The Best and Worst Movies of 2023

2023 was a truly great year for cinema, the best since 2019. We got so many gifts, even if those weren’t reflected in the top-grossing movies of the year. Read on as I celebrate my favorites.

10. Past Lives (dir. Celine Song)
A beautiful movie that refuses to make its characters heroes or villains. The paths we take unfold in different ways. Wondering if a different path – in the past or the future – could be better (or just different) is all too human. But few movies have ever captured such inexpressible feelings. It might have the ending of the year, too. (Though it faces stiff competition from my top two films.)

9. All of Us Strangers (dir. Andrew Haigh) 
The first film in several years that made me cry big, ugly tears. Andrew Scott finally gets a lead role worthy of his talents as Adam, a writer still grappling with his parents’ deaths. A new love (Paul Mescal) brings some light into his melancholy existence, but the lines between reality, fiction and hallucination begin to blur, and Adam must grab onto what’s real. Of all the new movies I wish I could have talked about with my late uncle – who passed away in 2020 – this is easily No. 1.

8. How to Blow Up a Pipeline (dir. Daniel Goldhaber)
Once you accept the reality that fossil fuel companies commit crimes against all of us every single day, any crimes committed against them are absolutely justified. This sort of radical thinking might be completely foreign to most people, but it’s in the bones of the ragtag group of saboteurs in this thrilling adaptation of a philosophical manifesto. It’s rare for a scripted American movie with politics this far left to ever see the light of day. That would be cause for celebration on its own, but the movie also Trojan horses its POV inside a crackerjack heist movie. You could easily show this to a relative and get a good discussion going.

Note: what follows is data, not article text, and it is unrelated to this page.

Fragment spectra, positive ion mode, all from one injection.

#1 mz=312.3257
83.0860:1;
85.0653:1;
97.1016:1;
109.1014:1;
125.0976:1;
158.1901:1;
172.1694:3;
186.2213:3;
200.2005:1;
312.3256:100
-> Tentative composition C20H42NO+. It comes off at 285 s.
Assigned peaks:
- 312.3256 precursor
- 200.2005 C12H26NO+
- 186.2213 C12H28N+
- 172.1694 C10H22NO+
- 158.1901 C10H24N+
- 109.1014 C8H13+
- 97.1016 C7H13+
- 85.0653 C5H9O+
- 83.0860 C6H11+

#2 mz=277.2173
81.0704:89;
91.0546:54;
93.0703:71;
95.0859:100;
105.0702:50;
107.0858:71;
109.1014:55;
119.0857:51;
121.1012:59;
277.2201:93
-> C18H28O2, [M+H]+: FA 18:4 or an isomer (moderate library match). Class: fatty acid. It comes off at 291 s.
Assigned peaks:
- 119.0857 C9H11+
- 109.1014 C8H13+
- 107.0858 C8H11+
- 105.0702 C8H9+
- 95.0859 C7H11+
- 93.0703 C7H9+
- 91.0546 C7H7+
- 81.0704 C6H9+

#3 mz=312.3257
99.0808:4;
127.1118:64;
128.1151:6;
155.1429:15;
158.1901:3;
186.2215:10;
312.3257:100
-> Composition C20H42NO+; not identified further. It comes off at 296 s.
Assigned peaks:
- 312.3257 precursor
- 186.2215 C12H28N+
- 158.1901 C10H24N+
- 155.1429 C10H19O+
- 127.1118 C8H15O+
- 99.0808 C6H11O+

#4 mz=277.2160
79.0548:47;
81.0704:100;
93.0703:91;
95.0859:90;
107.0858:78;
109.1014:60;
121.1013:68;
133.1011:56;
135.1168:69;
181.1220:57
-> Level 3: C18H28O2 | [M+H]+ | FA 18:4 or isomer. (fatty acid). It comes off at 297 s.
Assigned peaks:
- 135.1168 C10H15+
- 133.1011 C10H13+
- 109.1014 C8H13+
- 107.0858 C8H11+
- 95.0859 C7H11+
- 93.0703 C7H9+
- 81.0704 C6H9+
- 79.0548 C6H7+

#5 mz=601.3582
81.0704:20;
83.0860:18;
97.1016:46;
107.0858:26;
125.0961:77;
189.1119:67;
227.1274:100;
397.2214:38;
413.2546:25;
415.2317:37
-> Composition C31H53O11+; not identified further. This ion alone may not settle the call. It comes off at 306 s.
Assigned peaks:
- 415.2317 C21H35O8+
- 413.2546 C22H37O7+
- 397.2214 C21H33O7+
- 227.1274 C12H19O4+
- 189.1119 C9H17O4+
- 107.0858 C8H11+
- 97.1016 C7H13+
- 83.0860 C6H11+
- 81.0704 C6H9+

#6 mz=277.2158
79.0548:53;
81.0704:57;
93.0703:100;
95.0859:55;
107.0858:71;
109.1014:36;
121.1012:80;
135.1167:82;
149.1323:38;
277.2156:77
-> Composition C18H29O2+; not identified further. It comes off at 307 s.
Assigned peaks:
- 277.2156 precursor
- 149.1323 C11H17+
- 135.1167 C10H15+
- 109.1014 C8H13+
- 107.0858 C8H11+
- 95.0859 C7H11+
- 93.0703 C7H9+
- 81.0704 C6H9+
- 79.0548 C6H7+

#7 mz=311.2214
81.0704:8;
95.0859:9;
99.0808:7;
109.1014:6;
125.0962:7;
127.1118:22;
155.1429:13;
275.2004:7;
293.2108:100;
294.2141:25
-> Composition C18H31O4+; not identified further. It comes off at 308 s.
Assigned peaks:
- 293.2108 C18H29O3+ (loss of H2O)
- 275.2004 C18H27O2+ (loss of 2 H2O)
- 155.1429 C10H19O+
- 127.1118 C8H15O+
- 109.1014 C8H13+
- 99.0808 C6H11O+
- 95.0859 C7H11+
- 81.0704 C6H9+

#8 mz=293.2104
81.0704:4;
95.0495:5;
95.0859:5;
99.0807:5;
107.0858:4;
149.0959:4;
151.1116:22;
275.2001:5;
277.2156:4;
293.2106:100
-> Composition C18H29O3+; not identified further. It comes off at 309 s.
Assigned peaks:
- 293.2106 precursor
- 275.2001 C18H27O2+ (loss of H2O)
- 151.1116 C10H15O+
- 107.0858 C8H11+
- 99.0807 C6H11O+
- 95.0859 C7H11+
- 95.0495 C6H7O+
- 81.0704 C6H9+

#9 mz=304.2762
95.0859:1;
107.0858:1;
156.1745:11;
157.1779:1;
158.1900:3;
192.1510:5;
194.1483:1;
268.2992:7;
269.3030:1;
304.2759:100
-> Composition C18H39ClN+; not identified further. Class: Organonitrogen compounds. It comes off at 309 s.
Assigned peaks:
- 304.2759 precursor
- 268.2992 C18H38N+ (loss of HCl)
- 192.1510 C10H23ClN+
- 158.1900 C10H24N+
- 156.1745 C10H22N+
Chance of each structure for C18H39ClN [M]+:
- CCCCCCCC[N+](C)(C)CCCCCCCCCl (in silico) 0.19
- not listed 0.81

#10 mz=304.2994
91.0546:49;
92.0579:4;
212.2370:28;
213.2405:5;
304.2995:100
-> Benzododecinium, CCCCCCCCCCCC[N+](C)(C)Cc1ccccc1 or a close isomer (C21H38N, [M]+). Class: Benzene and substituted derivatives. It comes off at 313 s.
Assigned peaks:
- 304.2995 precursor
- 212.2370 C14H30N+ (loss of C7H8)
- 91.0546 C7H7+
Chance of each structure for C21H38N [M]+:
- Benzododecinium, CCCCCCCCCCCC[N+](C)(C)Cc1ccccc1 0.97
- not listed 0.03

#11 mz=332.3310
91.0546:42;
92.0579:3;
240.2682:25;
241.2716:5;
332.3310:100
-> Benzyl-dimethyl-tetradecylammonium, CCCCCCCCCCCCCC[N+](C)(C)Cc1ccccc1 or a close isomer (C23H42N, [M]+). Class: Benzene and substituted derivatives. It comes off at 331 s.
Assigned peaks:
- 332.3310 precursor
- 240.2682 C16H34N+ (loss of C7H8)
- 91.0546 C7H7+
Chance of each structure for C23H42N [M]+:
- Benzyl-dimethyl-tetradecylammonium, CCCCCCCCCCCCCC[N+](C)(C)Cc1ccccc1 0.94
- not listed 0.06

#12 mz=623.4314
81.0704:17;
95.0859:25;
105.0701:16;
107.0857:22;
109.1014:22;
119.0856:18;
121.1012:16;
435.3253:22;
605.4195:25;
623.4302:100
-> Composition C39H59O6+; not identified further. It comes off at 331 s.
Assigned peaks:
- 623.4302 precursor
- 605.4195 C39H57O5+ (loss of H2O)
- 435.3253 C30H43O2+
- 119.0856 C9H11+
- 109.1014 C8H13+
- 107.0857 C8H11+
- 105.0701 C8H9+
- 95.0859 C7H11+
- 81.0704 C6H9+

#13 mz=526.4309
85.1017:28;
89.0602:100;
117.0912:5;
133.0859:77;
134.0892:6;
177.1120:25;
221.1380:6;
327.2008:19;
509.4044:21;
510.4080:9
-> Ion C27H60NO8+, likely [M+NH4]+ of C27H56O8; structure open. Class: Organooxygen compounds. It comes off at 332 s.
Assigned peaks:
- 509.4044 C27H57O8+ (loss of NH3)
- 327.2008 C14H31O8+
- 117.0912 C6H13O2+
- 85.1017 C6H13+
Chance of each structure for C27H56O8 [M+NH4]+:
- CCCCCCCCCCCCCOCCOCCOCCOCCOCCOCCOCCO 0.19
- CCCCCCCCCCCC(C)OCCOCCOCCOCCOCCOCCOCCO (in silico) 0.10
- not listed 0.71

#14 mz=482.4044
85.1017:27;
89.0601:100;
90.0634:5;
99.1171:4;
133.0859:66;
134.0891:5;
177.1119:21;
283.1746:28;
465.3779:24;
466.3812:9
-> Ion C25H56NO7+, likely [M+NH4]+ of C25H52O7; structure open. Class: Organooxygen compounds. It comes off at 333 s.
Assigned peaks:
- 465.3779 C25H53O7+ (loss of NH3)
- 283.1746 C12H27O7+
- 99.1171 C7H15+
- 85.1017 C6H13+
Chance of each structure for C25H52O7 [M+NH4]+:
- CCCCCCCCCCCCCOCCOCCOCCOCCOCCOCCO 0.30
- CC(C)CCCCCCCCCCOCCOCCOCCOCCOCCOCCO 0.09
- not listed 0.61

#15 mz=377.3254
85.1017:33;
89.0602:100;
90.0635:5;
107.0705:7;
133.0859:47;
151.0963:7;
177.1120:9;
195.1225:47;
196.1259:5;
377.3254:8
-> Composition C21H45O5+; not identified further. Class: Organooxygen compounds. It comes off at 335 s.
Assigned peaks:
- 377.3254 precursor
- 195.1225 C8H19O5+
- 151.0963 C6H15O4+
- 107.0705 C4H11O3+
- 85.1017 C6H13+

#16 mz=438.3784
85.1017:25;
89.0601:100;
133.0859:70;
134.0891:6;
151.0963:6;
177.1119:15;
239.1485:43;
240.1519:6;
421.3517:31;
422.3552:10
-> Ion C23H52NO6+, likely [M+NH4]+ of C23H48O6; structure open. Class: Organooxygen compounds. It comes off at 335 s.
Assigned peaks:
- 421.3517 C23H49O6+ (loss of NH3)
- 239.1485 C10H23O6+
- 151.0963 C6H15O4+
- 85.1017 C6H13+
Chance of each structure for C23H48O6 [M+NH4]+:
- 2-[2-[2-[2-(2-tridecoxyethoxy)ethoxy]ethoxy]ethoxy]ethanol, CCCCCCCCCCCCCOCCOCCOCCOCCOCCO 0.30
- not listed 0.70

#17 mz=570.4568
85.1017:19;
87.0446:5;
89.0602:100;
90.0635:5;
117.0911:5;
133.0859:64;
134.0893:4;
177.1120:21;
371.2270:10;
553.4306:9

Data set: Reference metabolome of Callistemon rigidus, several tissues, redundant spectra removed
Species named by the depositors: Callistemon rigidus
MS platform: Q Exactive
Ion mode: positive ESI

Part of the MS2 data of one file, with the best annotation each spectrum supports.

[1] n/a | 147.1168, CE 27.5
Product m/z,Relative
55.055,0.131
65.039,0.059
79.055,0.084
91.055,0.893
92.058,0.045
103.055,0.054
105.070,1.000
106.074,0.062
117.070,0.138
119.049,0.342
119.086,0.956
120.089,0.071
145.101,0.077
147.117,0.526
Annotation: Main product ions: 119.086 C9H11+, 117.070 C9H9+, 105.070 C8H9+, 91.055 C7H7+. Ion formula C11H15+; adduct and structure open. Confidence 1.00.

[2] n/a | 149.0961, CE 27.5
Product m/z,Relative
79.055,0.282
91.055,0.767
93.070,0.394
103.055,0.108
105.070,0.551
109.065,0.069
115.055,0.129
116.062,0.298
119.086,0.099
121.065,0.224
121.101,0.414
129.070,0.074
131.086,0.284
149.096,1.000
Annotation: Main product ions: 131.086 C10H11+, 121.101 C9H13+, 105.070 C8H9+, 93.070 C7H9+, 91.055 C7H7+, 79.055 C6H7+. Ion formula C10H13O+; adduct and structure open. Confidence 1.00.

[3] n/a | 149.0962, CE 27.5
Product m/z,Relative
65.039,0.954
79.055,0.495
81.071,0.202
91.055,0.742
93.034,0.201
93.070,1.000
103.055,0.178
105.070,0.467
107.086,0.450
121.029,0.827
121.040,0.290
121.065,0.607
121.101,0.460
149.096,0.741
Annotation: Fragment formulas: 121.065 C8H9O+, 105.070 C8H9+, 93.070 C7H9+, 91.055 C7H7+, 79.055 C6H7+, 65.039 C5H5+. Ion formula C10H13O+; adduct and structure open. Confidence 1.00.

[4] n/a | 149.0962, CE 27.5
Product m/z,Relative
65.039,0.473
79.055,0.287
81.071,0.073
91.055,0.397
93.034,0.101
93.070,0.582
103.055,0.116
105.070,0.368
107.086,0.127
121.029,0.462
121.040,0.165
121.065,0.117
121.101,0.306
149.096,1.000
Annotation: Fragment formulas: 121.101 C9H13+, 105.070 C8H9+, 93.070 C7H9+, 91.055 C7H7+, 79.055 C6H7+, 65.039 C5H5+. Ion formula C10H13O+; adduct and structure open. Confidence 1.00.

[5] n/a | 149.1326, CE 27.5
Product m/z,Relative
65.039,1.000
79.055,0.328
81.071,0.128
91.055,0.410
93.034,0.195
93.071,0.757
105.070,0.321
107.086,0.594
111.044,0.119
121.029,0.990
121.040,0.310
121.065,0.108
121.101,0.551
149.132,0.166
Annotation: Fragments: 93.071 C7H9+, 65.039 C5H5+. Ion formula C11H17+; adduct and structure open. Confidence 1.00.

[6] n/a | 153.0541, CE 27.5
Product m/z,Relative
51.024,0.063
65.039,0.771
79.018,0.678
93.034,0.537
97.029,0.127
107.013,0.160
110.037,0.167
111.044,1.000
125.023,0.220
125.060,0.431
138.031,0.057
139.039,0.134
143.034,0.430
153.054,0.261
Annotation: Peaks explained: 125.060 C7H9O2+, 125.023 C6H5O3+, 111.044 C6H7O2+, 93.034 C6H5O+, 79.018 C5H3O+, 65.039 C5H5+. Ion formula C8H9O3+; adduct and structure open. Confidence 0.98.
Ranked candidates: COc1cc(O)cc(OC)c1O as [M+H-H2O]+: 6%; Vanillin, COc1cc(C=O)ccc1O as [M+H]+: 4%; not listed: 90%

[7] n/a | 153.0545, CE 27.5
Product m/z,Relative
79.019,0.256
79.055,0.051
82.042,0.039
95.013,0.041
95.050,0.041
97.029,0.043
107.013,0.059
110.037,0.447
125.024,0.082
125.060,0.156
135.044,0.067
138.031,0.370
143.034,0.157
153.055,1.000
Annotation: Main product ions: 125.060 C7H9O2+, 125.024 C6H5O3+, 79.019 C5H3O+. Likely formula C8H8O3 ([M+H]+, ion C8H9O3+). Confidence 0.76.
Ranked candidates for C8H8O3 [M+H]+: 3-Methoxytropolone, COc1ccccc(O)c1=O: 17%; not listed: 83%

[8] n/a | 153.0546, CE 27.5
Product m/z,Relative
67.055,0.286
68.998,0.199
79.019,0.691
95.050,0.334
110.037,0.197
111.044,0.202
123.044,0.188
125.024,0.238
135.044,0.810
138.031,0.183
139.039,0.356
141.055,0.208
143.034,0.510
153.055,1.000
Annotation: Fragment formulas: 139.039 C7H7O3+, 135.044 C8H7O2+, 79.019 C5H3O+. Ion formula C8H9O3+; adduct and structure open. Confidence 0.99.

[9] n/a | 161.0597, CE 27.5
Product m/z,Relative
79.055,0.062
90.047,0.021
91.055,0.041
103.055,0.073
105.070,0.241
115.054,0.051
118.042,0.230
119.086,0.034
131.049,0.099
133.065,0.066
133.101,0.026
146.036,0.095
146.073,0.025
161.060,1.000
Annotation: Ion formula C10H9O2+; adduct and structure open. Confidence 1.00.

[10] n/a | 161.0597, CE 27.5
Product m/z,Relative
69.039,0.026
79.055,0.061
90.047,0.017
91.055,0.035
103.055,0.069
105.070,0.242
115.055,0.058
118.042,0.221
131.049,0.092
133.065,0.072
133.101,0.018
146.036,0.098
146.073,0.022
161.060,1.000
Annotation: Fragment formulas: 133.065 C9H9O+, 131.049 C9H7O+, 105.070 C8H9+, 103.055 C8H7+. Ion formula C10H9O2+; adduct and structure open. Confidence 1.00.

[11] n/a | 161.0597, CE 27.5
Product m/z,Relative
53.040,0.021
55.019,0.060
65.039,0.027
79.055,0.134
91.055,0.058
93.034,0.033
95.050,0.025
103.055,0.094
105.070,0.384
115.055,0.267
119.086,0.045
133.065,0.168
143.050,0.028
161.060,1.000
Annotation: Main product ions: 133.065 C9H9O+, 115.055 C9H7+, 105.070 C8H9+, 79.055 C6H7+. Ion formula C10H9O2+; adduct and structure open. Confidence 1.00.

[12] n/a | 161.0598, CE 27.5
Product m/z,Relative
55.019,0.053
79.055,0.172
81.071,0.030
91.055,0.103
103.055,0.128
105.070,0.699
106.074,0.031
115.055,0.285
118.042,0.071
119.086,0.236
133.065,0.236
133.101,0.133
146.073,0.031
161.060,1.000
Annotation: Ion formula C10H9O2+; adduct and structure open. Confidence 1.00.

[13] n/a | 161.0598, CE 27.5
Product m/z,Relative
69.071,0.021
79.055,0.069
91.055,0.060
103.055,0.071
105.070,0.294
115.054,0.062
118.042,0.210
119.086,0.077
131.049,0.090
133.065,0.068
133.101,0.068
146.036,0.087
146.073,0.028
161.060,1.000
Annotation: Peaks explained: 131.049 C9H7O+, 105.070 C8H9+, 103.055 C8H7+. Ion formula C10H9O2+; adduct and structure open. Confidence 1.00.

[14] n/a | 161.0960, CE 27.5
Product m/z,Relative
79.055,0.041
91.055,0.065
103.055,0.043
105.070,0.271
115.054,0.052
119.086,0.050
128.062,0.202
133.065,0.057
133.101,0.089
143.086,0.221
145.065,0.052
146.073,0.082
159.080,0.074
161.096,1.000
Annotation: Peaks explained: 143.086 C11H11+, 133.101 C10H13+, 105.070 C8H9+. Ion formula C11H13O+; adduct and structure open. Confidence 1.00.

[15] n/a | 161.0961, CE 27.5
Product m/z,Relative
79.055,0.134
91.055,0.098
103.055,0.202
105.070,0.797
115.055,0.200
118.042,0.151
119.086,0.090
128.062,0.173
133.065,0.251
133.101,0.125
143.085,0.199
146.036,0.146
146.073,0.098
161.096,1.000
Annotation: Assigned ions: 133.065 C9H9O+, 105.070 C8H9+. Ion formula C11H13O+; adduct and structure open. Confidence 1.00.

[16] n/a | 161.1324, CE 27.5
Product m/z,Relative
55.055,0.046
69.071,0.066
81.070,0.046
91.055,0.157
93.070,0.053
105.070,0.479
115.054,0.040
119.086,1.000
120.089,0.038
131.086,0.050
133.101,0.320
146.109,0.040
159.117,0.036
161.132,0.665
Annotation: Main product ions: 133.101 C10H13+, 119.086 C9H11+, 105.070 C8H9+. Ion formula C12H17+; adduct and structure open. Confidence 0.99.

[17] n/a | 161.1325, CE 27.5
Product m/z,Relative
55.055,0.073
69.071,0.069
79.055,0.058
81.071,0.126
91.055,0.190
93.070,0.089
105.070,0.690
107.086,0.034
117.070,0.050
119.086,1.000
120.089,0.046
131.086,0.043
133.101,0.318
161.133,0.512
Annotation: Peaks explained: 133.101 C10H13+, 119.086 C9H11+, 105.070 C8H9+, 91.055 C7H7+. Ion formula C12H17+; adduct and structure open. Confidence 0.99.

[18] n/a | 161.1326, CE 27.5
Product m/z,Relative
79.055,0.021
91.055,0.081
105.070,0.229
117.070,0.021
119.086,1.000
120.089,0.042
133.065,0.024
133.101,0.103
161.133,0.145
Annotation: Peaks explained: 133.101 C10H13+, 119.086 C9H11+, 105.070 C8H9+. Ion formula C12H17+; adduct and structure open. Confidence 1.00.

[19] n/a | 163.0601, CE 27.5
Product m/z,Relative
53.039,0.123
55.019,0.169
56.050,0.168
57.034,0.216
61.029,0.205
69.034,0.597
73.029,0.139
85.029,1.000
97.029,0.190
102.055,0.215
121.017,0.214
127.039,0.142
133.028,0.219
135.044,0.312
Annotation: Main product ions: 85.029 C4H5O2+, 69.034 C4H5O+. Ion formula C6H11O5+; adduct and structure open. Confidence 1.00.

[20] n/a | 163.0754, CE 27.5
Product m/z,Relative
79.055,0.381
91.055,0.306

7. Godzilla Minus One (dir. Takashi Yamazaki)
The year’s best blockbuster came not from Hollywood, but from Japan. While U.S. audiences mostly rejected the slate of hideous, flat comic book adaptations, they embraced this astonishingly good prequel. Everything missing from our big tentpoles could be found here: a compelling story, characters we care about, and thoughtfully deployed VFX. Hopefully the filmmakers working on the next batch of big movies takes note.

6. Oppenheimer (dir. Christopher Nolan)
When you give a director like Nolan carte blanche to make a historical film, he’s going to go all out. No boring History Channel storytelling. He’s going to take inspiration from Oliver Stone’s JFK and make three hours go by in a snap. Similar to that epic, exacting accuracy is not the goal but dramatic heft and narrative movement. Hopping back and forth in time, he gives us a portrait of one of the most important yet unknowable figures of the 20th Century. Or at least as complete a portrait as possible.

5. Spider-Man: Across the Spider-Verse (dirs. Joaqium Dos Santos, Kemp Powers, Justin K. Thompson)
Finds a way to take everything dazzling and innovative about the first movie and kick it up a notch. Take as much time as you need for the sequel, fellas!

4. Asteroid City (dir. Wes Anderson)